Peter Woods is the managing director of Hockey Manitoba. He says he is preparing for some parents ’repulsion over the new rules. (CBC)

Some parents, however, might argue that they should have the option of being tested instead of proving they are vaccinated, as will their children, Woods said.

Because those tests have to be done in pharmacies, they can be hard to reach for people in some places, Woods said.

“That could create some problems and could be a fallout,” he said.

“Some kids are likely to get away from the sport.”

Meanwhile, the principal of Maples Collegiate in Winnipeg said he is glad the province has finally brought in a vaccination mandate so that it is not up to individual school sections to introduce their own rules.

“I think it’s a wise move to keep our kids safe and also move forward to get back to the normalcy that we’re all trying to achieve,” Scott Shier said.

Church rules indeed

The new public health orders have also reduced meeting sizes for religious events in the Southern Health region that do not require proof of vaccination by attendees.

The new rules in that part of Manitoba, which has some of the province’s lowest vaccination rates and highest test positivity rates, kicked off Saturday at midnight.

Winkler’s mayor said the new restrictions could be difficult for people who depend on worship services in the region. But he hopes to see the churches of southern Manitoba city – and people – follow the rules.

“Personally, I think churches should also step up to the plate and say,‘ Yes, we will obey, ’and not bypass the system, because I think that only adds to the problem,” Martin Harder said on Saturday.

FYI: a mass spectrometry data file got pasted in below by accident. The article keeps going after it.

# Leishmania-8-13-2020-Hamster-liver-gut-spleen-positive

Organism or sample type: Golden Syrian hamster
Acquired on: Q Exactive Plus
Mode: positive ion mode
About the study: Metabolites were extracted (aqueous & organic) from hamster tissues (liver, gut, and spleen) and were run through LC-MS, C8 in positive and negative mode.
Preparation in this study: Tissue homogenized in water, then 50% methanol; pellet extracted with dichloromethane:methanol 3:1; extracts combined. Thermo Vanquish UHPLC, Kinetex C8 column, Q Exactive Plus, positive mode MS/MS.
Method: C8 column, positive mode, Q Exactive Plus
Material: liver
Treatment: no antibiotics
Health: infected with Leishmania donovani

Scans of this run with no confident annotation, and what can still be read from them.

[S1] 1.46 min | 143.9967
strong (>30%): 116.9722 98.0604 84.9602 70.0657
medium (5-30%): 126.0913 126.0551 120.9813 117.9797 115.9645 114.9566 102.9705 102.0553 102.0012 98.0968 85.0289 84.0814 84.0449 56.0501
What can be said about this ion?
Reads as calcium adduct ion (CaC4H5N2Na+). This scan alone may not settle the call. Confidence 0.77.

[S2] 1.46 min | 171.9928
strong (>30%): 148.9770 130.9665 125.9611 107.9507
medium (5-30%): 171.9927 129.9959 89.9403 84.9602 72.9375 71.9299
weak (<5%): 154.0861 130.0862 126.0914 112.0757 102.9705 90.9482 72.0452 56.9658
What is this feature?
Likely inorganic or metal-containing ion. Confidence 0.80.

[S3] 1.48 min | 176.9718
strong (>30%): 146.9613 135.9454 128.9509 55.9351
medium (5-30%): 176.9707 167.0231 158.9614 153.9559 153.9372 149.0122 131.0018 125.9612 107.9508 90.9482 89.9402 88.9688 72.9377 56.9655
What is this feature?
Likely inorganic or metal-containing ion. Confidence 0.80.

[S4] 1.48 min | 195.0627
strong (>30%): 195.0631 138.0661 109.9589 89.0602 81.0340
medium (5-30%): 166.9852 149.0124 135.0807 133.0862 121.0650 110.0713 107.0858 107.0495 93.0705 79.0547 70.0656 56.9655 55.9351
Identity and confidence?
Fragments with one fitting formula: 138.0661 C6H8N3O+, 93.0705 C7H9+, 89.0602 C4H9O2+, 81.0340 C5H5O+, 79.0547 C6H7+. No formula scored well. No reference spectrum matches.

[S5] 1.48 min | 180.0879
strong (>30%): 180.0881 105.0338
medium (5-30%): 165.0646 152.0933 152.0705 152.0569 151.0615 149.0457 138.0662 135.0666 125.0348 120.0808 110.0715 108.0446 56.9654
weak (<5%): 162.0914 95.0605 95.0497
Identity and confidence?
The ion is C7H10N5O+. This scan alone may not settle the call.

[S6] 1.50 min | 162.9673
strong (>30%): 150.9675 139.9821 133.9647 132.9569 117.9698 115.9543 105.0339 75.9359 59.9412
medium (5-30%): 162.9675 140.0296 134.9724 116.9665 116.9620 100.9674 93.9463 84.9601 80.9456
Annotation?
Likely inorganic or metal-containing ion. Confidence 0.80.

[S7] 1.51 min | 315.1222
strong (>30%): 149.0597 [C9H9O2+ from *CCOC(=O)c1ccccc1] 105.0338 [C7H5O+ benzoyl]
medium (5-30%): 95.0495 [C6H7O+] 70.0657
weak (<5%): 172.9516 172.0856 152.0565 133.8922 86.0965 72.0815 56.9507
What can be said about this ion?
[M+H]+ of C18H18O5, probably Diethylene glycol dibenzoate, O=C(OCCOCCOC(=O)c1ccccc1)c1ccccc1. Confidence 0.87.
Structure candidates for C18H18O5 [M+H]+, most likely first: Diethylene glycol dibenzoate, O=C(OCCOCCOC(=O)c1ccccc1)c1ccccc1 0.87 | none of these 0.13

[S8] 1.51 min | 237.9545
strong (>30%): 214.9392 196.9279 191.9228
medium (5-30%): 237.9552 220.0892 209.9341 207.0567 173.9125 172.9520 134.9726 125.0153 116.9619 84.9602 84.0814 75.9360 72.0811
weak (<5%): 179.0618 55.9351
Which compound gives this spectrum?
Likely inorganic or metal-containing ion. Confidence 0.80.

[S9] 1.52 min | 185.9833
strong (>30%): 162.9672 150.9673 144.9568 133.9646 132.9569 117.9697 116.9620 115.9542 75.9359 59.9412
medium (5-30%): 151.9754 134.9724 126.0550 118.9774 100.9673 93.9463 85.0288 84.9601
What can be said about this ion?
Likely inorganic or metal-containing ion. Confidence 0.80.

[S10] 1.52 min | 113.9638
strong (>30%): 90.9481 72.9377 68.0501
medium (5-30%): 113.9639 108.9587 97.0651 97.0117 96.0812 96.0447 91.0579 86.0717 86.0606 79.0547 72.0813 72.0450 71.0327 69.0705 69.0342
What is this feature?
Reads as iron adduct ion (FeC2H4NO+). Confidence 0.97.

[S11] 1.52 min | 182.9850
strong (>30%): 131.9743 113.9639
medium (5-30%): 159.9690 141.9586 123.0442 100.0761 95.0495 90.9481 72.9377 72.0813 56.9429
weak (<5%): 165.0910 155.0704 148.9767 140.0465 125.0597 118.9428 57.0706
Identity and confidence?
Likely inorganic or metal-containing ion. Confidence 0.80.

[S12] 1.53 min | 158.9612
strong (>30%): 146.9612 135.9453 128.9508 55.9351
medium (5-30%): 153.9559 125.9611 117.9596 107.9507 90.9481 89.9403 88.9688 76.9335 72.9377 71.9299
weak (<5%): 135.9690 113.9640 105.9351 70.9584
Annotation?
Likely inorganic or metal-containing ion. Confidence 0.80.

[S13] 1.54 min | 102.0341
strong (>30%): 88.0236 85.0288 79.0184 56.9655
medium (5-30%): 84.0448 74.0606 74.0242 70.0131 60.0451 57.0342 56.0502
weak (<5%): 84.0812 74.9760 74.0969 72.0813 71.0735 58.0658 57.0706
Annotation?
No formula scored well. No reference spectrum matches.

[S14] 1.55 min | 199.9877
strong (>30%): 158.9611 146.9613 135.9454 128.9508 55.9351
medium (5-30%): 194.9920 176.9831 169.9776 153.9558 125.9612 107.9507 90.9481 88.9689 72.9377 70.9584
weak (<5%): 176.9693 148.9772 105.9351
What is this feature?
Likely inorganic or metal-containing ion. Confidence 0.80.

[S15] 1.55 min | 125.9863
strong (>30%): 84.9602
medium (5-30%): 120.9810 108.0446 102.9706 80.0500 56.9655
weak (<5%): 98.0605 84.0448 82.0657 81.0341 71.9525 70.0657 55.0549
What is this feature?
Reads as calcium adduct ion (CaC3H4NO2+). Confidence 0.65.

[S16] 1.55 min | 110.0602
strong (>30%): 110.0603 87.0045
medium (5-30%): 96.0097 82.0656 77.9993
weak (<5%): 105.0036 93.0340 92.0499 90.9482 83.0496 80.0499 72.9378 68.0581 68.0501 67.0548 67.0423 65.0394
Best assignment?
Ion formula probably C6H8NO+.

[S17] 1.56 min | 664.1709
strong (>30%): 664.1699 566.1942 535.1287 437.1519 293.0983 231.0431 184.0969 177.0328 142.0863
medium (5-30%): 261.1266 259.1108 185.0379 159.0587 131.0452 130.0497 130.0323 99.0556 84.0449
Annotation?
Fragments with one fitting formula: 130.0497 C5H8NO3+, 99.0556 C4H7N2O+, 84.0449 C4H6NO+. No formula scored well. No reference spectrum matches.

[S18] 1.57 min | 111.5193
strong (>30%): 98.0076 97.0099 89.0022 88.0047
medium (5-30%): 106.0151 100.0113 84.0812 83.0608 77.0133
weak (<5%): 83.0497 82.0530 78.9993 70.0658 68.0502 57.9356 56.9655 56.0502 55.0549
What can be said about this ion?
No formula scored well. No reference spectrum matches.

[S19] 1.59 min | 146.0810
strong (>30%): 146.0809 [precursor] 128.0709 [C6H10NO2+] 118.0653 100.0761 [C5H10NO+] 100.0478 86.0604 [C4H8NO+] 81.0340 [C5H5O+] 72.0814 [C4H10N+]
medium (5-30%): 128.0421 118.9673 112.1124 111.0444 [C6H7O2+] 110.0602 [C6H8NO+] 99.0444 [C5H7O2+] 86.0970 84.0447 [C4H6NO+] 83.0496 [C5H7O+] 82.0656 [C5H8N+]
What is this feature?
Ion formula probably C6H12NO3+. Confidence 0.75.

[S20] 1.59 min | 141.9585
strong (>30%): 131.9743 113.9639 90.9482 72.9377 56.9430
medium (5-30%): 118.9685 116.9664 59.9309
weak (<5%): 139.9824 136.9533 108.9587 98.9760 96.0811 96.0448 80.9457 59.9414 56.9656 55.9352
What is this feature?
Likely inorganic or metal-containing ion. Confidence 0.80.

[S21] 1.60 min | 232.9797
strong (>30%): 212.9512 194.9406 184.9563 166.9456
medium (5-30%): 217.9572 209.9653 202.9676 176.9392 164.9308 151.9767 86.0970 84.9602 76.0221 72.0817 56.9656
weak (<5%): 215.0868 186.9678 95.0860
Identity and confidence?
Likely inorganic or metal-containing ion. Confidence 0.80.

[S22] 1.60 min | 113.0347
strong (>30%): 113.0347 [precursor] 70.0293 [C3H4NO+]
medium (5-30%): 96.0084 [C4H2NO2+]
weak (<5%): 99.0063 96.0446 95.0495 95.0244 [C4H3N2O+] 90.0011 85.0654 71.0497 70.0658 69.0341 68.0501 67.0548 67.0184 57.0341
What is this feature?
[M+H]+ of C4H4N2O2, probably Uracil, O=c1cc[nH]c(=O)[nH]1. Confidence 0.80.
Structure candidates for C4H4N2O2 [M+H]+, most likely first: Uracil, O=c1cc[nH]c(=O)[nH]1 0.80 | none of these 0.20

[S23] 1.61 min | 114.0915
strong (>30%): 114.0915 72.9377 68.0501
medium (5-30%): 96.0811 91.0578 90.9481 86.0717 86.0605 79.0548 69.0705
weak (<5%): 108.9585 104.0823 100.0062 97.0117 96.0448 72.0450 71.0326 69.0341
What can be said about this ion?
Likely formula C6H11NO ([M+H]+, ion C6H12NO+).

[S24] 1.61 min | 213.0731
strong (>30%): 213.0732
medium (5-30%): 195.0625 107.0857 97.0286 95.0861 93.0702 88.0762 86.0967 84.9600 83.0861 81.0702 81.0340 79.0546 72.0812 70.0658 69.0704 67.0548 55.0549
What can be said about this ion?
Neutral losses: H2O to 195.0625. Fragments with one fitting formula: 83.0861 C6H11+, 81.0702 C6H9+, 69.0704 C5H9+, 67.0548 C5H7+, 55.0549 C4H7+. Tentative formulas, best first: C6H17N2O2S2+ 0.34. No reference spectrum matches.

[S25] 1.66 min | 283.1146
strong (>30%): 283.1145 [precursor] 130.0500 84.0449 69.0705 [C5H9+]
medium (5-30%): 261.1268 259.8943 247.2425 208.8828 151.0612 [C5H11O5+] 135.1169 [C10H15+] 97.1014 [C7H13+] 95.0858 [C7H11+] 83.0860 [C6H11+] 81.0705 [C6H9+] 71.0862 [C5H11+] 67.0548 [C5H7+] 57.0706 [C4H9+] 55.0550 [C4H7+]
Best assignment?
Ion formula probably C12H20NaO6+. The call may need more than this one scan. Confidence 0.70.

“I would appreciate some grace for our community and just want to make sure they realize we’re working together to try to reach the end game.”

Winkler Mayor Martin Harder says he hopes his city’s churches comply with the new rules. (Rudy Gauer / CBC)

Tight ICUs

Manitoba’s latest pandemic measures also include canceling a number of surgeries starting next week to free up more space in the province’s strained intensive care units.

One ICU doctor says the new rules are welcome measures, as the province sees an increase in patients with COVID-19 landing in critical care – but they are probably still not enough.

“The problem is that there is [less] ICU’s bed capacity now than it was when we had to flex a lot up during the third wave, ”said Dr. Eric Jacobsohn, a attending physician at St. Boniface Hospital and Health Sciences Center in Winnipeg.

“Can we continue another massive growth? It’s hard to imagine how.”

Dr. Eric Jacobsohn, a physician at Winnipeg ICU, said the new rules are welcome but probably still not enough to do what is needed. (Tyson Koschik / CBC)

He said the province must prepare for the worst and communicate that plan with health care better than it did in the third wave of the pandemic.

“[It] it appears again that exactly what the plans are and how to hire the front-line health workers will again be ad hoc, one day at a time – which is perplexing, to say the least, ”Jacobsohn said.